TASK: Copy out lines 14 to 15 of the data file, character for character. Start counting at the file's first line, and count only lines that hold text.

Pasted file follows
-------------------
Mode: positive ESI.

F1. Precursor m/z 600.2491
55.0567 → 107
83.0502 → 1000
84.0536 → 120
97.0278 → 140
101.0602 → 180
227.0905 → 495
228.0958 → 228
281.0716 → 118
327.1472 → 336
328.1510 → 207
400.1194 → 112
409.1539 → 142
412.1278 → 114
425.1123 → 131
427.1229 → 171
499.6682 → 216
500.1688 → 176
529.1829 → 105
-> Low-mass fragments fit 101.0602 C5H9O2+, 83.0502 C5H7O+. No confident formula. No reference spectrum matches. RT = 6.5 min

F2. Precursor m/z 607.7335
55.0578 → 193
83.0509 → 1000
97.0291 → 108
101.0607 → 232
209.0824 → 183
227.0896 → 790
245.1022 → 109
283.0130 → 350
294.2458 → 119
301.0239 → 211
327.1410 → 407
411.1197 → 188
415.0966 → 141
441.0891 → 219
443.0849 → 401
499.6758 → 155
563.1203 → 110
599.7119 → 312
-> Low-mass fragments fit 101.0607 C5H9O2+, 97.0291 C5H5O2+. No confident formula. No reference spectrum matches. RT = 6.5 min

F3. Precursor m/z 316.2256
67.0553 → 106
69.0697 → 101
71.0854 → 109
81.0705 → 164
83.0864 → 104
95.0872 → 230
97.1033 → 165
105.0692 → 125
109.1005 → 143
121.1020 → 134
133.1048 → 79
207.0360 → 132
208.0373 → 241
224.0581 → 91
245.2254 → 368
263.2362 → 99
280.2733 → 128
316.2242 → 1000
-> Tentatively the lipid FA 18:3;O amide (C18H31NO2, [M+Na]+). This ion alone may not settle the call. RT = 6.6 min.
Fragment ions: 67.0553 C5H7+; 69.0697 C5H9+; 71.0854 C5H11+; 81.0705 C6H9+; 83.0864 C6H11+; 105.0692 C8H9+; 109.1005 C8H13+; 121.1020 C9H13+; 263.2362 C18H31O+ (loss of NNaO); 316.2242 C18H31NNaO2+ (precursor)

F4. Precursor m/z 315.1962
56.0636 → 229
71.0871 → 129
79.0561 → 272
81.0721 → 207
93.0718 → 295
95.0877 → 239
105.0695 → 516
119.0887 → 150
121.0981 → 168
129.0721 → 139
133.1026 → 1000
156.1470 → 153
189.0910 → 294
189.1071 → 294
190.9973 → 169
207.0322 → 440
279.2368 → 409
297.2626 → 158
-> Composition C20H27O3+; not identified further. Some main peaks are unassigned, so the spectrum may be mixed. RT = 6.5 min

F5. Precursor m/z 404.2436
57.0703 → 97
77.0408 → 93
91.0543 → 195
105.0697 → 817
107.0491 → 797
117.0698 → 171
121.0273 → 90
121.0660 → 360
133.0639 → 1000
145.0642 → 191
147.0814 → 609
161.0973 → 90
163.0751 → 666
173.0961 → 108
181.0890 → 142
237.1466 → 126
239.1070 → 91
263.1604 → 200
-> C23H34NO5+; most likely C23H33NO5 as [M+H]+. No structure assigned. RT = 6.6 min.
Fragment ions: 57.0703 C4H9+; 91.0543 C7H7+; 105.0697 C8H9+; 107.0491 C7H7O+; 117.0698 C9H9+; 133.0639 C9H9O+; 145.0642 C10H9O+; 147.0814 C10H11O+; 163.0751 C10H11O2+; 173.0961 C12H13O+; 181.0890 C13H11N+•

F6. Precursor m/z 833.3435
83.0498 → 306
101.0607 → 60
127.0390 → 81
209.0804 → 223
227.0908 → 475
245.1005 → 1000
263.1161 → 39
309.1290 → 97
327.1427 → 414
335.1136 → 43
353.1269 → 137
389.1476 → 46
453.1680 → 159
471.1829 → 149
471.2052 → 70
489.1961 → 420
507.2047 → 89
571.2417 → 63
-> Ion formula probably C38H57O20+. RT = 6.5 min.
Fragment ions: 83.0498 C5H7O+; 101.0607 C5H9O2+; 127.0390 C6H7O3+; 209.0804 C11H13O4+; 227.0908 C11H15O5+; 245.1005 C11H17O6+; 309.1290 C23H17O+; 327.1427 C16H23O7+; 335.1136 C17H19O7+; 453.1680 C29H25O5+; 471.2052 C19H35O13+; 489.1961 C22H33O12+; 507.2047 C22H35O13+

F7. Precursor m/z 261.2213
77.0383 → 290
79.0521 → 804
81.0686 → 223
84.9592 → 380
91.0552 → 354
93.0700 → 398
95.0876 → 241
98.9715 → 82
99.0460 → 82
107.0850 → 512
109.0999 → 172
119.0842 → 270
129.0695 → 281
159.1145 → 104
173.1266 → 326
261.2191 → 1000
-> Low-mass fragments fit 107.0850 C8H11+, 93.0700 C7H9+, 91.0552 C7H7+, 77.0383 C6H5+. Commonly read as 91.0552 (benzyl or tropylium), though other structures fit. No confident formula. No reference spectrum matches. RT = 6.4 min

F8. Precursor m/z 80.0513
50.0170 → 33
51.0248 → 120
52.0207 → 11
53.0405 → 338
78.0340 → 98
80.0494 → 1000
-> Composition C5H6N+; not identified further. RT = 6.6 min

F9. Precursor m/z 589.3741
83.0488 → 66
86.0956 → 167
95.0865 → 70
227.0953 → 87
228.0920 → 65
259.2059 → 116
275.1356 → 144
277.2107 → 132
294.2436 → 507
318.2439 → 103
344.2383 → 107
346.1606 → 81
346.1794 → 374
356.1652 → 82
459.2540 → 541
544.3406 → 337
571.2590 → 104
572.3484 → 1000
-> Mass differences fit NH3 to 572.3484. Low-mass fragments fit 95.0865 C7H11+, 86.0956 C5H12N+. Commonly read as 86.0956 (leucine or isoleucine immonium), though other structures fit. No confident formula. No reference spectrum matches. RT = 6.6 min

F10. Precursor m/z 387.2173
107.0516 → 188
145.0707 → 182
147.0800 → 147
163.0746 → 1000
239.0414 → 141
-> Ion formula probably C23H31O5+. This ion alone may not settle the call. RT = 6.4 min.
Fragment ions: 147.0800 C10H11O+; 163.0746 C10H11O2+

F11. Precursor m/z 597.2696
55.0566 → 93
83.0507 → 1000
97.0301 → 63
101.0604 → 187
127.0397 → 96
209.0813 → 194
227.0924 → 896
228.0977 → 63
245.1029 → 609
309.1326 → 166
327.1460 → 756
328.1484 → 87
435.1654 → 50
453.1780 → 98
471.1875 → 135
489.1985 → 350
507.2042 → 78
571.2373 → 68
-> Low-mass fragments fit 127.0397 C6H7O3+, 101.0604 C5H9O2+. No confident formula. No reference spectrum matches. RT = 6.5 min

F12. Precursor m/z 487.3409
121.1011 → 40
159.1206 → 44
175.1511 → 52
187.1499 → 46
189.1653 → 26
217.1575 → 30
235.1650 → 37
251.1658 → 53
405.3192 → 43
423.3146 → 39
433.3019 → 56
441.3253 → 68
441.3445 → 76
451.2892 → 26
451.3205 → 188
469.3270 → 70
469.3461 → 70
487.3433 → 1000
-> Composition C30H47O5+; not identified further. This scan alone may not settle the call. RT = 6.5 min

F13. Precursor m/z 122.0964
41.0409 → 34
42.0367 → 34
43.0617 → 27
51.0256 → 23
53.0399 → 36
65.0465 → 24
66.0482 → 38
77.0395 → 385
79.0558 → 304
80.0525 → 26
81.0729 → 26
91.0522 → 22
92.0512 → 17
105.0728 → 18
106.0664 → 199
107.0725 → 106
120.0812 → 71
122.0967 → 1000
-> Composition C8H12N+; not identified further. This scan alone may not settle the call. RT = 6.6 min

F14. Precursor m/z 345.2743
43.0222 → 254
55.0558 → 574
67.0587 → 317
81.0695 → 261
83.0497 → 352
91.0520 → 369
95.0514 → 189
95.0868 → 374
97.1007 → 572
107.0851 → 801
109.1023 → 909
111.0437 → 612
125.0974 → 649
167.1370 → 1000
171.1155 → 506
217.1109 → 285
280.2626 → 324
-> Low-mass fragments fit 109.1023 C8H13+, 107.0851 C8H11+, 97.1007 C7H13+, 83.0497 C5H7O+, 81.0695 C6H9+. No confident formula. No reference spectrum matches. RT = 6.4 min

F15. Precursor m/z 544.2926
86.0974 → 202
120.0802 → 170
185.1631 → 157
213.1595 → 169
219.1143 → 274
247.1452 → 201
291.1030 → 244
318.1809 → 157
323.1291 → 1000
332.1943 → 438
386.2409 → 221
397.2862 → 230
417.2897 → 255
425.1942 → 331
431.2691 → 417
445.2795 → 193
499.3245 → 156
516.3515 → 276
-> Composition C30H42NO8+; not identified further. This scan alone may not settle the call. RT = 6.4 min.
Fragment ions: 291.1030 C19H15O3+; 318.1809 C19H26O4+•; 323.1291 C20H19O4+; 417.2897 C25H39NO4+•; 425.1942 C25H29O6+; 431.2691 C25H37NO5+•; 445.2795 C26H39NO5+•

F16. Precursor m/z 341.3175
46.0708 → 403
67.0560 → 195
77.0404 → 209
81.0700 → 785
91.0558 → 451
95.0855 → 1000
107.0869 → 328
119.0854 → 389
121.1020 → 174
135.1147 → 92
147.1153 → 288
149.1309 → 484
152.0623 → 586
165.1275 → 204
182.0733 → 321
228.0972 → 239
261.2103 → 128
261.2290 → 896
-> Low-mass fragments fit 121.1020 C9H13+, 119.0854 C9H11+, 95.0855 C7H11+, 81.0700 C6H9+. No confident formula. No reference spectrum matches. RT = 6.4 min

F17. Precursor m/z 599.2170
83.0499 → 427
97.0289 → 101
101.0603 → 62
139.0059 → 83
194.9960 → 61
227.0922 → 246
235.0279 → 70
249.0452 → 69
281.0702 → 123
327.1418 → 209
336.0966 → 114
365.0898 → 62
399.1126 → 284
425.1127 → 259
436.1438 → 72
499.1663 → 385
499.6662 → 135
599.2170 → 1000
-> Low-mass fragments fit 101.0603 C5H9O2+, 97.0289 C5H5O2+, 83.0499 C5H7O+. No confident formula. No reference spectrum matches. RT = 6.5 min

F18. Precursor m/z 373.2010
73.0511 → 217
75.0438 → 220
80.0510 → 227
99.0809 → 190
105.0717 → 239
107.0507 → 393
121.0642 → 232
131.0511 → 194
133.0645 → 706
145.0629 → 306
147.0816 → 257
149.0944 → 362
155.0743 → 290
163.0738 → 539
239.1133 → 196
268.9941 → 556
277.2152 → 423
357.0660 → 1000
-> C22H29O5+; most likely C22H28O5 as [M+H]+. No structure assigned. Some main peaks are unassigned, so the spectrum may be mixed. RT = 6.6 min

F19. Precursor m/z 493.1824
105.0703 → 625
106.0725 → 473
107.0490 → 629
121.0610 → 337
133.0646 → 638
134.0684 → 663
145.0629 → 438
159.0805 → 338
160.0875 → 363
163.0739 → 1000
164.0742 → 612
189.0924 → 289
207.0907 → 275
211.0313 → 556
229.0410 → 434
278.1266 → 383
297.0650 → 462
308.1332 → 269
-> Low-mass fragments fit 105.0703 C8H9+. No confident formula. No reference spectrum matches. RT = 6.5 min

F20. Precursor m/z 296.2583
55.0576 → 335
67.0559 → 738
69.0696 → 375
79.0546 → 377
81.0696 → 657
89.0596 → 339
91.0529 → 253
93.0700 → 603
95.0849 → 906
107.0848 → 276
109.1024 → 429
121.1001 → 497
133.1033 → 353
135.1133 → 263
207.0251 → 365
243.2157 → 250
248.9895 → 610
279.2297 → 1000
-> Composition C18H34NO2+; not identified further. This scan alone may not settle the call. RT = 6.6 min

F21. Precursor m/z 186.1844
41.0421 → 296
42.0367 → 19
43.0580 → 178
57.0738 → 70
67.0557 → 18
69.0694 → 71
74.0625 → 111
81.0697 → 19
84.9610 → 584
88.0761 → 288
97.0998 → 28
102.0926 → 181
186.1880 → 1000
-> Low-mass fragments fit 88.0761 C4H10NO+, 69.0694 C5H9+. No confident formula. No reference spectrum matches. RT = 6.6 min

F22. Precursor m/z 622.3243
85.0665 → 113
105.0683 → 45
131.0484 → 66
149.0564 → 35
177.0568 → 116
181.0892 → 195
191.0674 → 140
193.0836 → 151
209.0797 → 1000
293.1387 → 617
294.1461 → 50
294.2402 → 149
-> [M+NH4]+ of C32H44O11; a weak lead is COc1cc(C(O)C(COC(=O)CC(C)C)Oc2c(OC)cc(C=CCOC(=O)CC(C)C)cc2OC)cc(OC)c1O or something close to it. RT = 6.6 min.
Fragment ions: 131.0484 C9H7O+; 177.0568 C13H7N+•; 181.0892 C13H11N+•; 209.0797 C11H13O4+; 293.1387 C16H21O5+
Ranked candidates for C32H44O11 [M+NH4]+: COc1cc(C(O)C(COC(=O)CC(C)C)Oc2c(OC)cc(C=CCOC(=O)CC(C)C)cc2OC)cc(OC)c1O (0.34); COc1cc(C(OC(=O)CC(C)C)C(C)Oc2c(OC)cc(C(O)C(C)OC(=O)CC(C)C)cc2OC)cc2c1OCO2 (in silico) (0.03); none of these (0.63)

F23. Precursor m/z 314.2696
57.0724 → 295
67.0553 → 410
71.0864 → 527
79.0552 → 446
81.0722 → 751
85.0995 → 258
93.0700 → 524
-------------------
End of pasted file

409.1539 → 142
412.1278 → 114